Okay, so the theme isn’t really “Older Than Dirt”. It’s Cee’s Black and White Photo Challenge: Older Than 50 Years.
Technically, I could include photos of myself, as I am over 50, but I haven’t quite reached “dirt” status and hope not to for a while yet. I thought about adding my parents but that could cause me to fall in ranking from “Favorite” to “Disowned”.
Last June we had a mini family reunion on my dad’s side. Some of my cousins flew in and we went to visit my grandparent’s home, their cottage, the cemetery in Champion where our ancestors are buried, etc. It was a lot of fun to catch up and see everyone. Some of us haven’t seen each other in 30 years or more!
I have a lot of photos and stories to go with them, and had been wondering how to tell it without boring everyone to tears. I mean, it’s interesting to me, but how to make it interesting to you?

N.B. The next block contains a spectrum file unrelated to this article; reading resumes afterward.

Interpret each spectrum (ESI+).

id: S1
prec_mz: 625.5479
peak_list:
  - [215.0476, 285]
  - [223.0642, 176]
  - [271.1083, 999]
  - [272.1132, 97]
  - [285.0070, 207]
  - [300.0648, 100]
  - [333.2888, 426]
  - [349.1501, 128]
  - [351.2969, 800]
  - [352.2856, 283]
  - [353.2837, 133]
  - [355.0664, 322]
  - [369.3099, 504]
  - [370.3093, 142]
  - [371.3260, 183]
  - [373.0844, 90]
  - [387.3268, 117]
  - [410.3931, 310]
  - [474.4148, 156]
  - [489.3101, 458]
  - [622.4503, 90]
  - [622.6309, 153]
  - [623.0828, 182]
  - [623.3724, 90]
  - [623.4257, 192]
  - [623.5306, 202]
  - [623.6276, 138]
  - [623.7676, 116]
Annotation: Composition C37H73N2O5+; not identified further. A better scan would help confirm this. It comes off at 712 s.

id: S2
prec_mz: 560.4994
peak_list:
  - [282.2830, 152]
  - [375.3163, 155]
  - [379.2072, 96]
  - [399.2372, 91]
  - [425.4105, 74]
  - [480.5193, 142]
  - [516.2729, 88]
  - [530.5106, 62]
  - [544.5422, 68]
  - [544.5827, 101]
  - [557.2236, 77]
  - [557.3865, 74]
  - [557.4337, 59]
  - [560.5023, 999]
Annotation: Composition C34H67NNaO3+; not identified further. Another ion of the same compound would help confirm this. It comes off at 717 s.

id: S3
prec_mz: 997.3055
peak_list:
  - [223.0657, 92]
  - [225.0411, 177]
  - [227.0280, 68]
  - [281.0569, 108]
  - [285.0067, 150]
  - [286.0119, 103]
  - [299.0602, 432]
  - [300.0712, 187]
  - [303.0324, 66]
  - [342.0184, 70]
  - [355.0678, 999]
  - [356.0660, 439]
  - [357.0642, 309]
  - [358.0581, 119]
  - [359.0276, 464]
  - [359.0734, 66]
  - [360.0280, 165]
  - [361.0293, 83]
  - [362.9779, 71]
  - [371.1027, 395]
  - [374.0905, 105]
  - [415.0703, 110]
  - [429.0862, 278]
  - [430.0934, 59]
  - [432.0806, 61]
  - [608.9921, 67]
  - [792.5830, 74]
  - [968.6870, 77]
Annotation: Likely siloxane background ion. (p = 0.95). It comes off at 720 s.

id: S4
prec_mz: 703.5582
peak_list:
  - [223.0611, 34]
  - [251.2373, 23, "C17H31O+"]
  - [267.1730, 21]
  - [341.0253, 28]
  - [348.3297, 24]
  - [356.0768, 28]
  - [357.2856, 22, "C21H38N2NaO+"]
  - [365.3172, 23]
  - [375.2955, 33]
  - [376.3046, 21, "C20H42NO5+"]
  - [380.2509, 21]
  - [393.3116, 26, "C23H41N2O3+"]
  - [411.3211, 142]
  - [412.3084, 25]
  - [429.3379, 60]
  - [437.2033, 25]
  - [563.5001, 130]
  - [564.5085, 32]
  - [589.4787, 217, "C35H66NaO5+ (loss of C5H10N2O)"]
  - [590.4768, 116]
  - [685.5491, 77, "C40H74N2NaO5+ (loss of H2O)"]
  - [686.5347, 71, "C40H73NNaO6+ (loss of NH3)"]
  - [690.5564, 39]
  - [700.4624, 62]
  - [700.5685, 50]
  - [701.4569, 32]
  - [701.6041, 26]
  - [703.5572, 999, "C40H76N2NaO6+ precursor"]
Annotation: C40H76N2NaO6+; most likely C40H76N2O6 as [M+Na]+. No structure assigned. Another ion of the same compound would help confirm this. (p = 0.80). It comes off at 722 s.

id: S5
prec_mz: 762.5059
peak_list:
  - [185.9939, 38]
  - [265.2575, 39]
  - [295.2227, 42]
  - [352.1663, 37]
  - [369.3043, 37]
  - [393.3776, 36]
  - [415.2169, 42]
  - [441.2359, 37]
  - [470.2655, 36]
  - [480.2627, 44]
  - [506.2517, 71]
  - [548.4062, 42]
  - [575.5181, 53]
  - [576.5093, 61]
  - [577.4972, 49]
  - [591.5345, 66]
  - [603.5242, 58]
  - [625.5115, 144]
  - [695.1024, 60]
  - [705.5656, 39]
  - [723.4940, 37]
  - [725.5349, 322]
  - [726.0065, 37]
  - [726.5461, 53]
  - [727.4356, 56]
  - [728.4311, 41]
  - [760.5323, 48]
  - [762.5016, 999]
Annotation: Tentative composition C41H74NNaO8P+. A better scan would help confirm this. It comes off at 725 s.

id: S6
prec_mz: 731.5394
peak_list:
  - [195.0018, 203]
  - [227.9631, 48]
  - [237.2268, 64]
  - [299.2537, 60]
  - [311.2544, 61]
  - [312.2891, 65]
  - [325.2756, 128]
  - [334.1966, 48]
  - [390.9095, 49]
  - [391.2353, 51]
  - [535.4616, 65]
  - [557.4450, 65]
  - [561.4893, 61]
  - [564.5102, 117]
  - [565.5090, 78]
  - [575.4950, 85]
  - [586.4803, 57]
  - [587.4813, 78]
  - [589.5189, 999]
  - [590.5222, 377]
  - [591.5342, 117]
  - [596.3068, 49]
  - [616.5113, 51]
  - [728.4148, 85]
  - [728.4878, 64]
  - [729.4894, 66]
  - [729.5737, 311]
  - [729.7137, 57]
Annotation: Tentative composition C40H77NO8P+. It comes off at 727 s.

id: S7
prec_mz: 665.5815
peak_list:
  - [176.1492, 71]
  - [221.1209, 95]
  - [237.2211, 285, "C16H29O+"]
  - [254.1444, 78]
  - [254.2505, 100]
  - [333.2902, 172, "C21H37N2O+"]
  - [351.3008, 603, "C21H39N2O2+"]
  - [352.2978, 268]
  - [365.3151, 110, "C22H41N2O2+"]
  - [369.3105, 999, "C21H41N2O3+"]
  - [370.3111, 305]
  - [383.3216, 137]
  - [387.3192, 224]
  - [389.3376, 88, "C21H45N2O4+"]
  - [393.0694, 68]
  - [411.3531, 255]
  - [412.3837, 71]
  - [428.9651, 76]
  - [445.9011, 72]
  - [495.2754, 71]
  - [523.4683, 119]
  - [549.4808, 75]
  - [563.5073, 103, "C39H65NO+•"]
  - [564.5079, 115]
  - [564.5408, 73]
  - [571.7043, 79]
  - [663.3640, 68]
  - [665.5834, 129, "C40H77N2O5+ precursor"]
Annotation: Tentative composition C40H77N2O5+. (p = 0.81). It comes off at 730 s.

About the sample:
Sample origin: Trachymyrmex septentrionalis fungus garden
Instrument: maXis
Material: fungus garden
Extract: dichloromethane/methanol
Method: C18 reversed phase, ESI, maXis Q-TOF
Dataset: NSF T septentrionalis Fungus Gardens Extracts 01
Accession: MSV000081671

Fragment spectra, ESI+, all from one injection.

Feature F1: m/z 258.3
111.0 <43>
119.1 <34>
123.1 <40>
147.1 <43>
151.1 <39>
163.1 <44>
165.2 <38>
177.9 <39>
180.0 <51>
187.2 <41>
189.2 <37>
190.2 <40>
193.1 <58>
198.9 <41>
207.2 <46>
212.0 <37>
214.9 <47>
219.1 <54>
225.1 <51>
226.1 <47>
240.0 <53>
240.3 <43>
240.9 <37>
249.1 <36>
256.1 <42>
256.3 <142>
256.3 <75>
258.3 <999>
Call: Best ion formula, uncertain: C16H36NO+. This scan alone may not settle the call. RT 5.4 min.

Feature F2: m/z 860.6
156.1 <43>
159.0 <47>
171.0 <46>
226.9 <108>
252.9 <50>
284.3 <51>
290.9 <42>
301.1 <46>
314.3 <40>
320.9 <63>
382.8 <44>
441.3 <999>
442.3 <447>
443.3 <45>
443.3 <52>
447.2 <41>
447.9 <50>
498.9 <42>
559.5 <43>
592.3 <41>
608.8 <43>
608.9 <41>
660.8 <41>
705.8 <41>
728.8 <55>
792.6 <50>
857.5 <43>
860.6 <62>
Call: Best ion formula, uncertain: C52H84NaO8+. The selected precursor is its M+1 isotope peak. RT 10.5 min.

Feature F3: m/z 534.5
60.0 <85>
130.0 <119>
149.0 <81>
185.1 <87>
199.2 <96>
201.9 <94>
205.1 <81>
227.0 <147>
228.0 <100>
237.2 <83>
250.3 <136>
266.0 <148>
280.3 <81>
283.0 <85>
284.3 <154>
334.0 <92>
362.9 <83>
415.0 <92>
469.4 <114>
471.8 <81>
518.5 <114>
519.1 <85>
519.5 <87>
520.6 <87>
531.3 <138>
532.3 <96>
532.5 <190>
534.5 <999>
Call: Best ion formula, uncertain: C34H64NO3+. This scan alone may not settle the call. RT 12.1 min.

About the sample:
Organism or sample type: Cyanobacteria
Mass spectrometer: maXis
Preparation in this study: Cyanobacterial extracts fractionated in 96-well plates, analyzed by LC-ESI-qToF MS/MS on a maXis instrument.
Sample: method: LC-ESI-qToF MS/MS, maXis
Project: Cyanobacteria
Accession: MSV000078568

Then Cee announced that this particular challenge would last until August 6th, and I realized it was the perfect venue to share my favorite photos and stories, and hopefully not make anyone want to poke a sharp stick in their eye.
My first photo is of the barn built by my ancestors, who came over in 1856, or thereabouts, from Grand Leez, Namur Province, Belgium. This is the Walloon Belgian ancestory, and for some reason the vast majority of these immigrants chose NE Wisconsin. My dad claims they all got the same set of bad directions.